Nick Bollettieri was an ingenious coach who inspired so, so many, and who outstandingly coached 10 players to World No.1 victory.
Founder of the prestigious IMG Academy and all-round tennis legend. It was with great honour that we at Dunlop were able to work with, spend time with and learn from such a unique and memorable soul. This is his story and coaching advice he shared with players…
I was a football player growing up but was introduced to tennis late in high school. Being a pretty good athlete, I managed to make my high school team. I also played on the college team at Spring Hill College.
After college I enrolled in law school at the University of Miami. I soon realized I needed to earn some extra money for my new family while I attended law school and started teaching tennis after school. It was 1957. I taught at a city-owned facility called Victory Park in North Miami Beach. I knew almost nothing about teaching tennis but watched other area pros teach to learn the grips, swing patterns, stances, etc. My lesson fee was $3 per hour. While teaching I learned that I had an ability to read people, connect with them, and motivate them. A few years later, two of my students showed exceptional talent. They were Brian Gottfried and Cheryl Smith. From that point I started to gain a reputation for being able to develop top players.
I was so happy being a coach and knowing that I may be able to have a positive impact not only on my student’s game, but also on their entire life.
Among the proudest moments of my career was when Arthur Ashe and I started the Ashe Bollettieri Inner City programs, as well as being the coach when Andre Agassi won Wimbledon in 1992. Then there was being inducted into the International Tennis Hall of Fame and being the first caucasian inducted into the Black Tennis Hall of Fame. Last but not least, creating the academy model of training and building the first, largest and most prestigious boarding tennis academy in the world, IMG Academy. I am also very proud of all the accomplishments of the students that have been trained at the academy and the impact we have had on their lives.
The most important qualities of a successful coach are to recognize that there are no two students alike in the world, to listen to their students, to always be truthful but also very positive, and to never let them leave the tennis court thinking they are a failure. The coach must also not only judge students by their wins and losses, but also by the effort they put into their game.
There are many ways to win a tennis match. It’s physical, mental, emotional – and great fun.
My coaching advice to new players is this. Firstly, physical conditioning, including a focus on movement, must be a part of the training program. You can’t hit what you can’t reach.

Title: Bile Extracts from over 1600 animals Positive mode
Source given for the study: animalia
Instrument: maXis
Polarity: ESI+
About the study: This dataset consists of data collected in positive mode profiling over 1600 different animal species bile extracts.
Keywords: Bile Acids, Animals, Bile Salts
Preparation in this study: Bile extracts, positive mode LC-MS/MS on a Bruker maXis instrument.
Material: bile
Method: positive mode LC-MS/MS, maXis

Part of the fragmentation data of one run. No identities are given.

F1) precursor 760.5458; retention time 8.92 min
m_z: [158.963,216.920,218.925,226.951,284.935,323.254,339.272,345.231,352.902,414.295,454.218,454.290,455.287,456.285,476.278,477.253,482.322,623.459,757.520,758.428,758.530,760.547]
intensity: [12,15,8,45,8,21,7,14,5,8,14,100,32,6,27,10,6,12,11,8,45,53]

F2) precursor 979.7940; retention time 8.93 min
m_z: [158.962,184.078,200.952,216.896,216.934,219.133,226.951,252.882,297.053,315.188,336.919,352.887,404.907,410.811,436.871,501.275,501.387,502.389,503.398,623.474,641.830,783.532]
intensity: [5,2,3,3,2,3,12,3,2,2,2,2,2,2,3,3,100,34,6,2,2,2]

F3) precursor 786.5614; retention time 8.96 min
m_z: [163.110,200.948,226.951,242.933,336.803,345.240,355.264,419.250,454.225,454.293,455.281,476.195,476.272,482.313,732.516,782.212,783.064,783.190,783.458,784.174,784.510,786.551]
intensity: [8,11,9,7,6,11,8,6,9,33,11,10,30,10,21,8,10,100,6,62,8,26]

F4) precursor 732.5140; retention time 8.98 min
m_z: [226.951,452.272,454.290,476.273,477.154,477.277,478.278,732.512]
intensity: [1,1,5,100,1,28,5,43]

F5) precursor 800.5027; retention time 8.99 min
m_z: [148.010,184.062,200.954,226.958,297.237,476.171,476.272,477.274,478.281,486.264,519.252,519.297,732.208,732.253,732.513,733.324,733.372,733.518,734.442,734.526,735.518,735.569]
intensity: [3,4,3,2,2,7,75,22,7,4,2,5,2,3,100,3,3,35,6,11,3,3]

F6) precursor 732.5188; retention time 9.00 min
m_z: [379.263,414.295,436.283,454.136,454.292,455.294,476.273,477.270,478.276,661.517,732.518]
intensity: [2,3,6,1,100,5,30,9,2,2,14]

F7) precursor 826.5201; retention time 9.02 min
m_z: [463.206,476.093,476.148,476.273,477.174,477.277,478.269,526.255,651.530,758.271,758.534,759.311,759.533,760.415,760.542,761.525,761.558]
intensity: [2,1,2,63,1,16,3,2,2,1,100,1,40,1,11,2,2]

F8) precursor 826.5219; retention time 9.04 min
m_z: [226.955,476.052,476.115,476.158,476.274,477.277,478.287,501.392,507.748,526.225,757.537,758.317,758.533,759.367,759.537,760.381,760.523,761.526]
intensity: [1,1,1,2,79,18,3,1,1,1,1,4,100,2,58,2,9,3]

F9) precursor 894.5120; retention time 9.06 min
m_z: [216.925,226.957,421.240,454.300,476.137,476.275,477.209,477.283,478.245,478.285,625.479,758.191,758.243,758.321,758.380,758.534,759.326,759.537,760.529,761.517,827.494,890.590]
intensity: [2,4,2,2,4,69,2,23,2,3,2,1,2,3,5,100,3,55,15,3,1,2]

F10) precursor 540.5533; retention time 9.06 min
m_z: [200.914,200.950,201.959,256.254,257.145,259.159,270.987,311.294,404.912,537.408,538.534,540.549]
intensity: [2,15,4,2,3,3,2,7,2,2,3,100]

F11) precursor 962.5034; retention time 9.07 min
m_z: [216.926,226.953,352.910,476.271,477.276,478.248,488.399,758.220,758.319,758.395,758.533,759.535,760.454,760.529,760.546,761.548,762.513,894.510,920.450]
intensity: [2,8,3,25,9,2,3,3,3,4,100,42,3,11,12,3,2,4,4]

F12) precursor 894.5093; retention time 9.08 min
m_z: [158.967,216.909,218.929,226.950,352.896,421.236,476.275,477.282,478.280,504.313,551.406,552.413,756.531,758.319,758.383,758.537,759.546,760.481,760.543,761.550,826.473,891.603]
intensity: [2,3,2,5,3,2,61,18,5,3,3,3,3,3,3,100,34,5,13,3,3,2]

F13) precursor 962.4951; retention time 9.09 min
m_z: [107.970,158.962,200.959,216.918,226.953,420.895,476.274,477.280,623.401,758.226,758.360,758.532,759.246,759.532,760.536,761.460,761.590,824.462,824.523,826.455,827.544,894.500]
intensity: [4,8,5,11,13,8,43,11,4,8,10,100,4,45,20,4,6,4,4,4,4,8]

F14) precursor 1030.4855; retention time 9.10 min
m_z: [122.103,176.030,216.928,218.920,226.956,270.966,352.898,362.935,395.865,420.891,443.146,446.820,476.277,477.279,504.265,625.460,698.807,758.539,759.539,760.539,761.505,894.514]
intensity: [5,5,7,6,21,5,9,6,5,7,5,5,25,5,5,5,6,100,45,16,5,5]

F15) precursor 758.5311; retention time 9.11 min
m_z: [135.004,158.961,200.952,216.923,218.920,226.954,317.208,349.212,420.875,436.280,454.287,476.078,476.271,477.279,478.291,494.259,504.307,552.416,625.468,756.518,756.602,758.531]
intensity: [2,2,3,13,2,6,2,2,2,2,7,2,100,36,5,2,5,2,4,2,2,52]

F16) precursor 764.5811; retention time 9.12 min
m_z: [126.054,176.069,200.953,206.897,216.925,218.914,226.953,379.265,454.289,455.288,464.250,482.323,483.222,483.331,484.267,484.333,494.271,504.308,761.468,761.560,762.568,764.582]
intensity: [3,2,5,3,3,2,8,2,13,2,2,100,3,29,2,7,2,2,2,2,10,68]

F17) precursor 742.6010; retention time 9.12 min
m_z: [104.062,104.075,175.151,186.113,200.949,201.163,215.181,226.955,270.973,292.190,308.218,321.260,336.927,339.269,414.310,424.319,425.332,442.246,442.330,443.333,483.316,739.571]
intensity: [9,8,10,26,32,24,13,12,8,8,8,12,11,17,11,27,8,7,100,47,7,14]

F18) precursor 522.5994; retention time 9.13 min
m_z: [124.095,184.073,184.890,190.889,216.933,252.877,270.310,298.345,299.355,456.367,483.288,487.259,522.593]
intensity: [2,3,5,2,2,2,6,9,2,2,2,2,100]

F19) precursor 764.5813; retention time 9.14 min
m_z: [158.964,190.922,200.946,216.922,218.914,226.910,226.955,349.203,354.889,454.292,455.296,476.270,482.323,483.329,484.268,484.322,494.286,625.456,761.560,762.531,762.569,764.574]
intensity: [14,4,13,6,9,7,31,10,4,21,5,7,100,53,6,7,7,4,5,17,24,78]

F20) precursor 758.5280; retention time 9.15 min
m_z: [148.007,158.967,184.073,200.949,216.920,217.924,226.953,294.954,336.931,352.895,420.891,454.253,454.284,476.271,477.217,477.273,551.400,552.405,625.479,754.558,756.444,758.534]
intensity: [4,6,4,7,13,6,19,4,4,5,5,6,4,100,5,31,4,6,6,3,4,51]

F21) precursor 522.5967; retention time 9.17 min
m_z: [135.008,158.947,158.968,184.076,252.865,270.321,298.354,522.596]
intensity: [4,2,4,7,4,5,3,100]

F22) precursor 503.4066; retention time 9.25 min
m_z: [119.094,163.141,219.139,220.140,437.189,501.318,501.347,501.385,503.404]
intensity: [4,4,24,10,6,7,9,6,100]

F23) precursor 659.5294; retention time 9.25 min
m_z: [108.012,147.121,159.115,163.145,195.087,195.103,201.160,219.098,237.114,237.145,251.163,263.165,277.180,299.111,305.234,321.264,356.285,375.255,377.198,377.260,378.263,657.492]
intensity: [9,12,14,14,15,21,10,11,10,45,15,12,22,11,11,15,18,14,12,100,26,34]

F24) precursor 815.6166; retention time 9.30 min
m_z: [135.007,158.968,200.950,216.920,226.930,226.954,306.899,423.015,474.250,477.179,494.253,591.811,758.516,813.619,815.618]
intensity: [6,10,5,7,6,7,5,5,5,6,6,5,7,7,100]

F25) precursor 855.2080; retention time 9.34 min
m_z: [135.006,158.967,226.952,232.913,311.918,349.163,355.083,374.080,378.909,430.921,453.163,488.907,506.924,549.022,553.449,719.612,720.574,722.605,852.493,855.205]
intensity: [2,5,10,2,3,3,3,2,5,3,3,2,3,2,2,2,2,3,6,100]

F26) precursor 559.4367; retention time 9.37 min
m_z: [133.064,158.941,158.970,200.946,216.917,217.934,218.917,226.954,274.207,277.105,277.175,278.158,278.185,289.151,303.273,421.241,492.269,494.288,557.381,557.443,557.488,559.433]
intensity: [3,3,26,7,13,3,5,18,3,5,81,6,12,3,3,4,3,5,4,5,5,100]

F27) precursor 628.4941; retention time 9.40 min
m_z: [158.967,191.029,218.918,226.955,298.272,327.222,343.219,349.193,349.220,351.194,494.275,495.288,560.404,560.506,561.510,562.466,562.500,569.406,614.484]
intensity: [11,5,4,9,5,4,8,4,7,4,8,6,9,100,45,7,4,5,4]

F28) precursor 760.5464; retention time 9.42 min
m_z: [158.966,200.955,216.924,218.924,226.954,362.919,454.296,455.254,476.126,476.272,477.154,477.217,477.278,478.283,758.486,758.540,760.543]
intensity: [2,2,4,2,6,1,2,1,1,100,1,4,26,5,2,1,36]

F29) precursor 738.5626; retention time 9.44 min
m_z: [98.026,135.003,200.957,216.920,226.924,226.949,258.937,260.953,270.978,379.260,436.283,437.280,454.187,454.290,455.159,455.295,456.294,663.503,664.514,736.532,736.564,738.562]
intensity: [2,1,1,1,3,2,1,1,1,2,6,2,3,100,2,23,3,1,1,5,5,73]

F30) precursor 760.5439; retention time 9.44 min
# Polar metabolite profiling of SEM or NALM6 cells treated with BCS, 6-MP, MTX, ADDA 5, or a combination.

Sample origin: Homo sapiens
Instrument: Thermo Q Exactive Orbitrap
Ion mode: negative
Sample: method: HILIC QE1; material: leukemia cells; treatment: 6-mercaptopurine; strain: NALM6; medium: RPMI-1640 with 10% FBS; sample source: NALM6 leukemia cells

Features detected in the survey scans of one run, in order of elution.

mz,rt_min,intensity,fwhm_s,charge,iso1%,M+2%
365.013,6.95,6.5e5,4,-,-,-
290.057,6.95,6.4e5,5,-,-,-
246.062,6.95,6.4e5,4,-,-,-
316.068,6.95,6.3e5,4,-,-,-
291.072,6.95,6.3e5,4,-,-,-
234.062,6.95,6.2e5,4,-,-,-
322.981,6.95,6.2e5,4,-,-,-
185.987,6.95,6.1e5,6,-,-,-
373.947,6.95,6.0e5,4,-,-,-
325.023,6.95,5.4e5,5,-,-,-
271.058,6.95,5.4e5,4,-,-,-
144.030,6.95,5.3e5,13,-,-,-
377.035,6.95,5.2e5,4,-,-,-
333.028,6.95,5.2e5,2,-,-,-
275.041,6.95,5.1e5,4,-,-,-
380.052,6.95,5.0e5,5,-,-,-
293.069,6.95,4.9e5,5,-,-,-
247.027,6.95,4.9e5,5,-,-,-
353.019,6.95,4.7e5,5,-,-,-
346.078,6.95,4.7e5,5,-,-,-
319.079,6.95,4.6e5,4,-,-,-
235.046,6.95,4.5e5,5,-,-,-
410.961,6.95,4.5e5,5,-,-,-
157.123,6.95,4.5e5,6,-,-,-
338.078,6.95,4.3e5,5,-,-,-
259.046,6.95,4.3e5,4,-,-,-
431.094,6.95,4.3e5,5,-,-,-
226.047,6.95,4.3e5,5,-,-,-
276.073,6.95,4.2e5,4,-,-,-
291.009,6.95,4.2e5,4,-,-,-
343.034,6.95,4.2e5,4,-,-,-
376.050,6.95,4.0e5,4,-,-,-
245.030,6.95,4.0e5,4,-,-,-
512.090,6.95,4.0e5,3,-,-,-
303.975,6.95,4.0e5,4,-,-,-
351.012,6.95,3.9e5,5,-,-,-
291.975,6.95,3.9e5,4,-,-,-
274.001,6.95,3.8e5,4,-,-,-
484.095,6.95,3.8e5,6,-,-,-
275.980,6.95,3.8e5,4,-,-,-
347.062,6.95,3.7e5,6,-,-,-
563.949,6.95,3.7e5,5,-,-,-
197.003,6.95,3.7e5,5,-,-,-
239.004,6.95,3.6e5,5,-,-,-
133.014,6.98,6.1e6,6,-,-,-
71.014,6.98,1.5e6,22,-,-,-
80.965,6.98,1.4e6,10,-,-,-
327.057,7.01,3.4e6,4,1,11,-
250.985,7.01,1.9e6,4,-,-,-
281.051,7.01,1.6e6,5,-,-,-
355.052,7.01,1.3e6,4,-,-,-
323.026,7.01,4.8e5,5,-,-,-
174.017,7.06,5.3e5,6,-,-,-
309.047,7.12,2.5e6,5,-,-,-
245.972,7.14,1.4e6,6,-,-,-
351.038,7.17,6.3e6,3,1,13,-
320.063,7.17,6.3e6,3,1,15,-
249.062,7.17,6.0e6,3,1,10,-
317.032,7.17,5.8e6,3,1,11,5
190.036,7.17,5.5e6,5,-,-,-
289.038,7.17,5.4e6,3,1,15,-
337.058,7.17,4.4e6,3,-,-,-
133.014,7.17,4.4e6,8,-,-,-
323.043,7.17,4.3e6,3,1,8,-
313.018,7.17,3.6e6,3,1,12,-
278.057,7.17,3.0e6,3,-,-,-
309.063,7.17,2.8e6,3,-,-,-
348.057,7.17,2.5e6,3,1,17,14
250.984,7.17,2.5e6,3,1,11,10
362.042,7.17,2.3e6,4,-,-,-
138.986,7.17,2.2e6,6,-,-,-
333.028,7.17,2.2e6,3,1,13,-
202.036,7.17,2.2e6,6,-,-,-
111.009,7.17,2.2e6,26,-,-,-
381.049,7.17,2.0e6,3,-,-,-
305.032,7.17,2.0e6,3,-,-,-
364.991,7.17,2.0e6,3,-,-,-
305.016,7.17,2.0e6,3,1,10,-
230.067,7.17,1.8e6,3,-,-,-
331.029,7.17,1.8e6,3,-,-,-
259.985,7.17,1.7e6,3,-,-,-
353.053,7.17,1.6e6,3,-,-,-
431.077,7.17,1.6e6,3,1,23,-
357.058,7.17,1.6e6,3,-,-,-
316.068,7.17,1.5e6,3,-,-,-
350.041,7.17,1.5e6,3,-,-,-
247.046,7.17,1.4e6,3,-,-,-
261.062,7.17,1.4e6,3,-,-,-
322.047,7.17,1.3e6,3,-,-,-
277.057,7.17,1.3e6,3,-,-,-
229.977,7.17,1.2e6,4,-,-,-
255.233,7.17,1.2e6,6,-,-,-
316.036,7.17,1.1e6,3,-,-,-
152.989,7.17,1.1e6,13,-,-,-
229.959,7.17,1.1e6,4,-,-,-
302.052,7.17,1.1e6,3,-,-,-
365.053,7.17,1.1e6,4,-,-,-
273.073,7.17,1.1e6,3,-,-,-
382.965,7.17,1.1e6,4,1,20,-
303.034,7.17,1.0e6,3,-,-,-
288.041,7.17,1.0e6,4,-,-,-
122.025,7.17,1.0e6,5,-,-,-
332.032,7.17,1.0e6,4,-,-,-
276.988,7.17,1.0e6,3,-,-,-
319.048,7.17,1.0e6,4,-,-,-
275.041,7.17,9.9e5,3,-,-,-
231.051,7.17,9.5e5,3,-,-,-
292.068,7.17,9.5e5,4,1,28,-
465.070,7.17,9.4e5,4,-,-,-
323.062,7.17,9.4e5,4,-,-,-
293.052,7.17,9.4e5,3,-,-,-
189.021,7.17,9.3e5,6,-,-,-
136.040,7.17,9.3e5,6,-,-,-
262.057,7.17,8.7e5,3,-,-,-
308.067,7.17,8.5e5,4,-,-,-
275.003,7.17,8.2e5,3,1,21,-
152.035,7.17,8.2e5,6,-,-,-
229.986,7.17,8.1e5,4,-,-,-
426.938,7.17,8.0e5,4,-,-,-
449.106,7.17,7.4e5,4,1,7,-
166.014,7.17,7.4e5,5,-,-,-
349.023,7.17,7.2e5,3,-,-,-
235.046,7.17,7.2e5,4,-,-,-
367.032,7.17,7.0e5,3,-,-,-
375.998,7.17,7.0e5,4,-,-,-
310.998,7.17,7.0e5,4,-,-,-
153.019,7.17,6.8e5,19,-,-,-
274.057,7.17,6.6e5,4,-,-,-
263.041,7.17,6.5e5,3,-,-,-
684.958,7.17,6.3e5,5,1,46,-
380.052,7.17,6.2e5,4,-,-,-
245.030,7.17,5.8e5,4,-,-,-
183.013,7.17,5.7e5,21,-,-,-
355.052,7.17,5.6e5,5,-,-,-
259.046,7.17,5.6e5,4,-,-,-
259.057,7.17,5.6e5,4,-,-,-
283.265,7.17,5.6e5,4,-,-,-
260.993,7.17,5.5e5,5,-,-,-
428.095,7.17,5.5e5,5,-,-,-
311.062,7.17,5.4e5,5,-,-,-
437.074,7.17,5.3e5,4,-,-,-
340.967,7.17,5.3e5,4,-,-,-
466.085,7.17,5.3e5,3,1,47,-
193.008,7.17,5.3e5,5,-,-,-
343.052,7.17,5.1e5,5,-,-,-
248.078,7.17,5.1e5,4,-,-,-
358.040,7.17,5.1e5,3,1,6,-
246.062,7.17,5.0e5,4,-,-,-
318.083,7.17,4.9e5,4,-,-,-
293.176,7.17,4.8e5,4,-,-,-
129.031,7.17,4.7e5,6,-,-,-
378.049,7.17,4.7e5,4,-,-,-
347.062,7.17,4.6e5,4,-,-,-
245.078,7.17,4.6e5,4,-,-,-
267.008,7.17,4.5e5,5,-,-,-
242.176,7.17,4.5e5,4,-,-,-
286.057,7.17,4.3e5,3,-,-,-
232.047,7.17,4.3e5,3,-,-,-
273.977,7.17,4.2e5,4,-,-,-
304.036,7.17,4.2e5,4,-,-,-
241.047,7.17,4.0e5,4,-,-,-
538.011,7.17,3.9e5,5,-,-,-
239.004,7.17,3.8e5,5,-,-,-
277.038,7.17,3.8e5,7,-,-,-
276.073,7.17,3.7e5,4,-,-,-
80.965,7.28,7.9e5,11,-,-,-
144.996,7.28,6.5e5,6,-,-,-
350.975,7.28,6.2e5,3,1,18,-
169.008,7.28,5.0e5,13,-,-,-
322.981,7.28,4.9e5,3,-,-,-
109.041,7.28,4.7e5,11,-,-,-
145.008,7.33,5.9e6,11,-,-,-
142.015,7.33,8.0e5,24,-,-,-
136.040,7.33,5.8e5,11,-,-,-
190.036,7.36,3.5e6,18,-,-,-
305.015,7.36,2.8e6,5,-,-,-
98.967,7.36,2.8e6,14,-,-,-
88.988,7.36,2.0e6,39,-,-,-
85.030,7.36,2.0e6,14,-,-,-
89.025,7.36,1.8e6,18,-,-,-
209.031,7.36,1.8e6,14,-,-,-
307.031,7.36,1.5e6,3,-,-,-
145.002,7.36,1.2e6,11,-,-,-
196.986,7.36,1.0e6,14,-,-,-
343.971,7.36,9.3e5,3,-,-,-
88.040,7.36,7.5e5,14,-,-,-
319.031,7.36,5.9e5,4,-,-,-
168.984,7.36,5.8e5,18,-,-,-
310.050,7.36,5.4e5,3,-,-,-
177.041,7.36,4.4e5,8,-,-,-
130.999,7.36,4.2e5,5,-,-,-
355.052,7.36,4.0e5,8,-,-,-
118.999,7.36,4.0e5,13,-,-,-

Secondly, they must also learn to play offensively and defensively from the entire court. Don’t be afraid to come to the net to finish points at the net. Use swinging volleys as well as angles and drop shots when the opportunities arise. It’s becoming increasingly difficult to win just from the baseline.
Developing a positive mental approach to the game and to life is critical as well. No one can win all the time. But a positive attitude can make the impossible possible. Lastly, have realistic goals. Pay attention to education and try to earn a college scholarship.
People need to learn the fundamental techniques early, spend time on their physical development, and always be mentally positive, especially during difficult stages when developing your game. Be realistic with their dreams, accept the ups and downs that will inevitably occur, and never say “I can’t do it”. Instead say “I will find a way to do it”.
I’ve learned tips, techniques, and teaching methods from coaches throughout my entire career. A coach always has to continue to learn, evolve, and adapt with the times to be the best. That being said, among all those coaches who have influenced, inspired, and shaped me, there are a few I would like to say a special thank you to. These include Vic Braden, Dennis Van Der Meer, Harry Hopman, Robert Lansdorp, as well as Sven Groeneveld, Thomas Hogstead, Tony Nadal, Patrick Mouratoglou, Judy Murray, and Pat Harrison.
I’ve learned so many important things from my students. No two students are alike and they must each be coached, instructed, trained, motivated and mentored differently.
I’ve also learned to be a better listener. I used to think I could determine what was needed for a student without their input but I’ve learned otherwise. I’ve also learned the importance of a coach never letting their student think in a negative fashion. Lastly, I’ve learned that to help students many times a coach needs to find a way to reach them as an individual.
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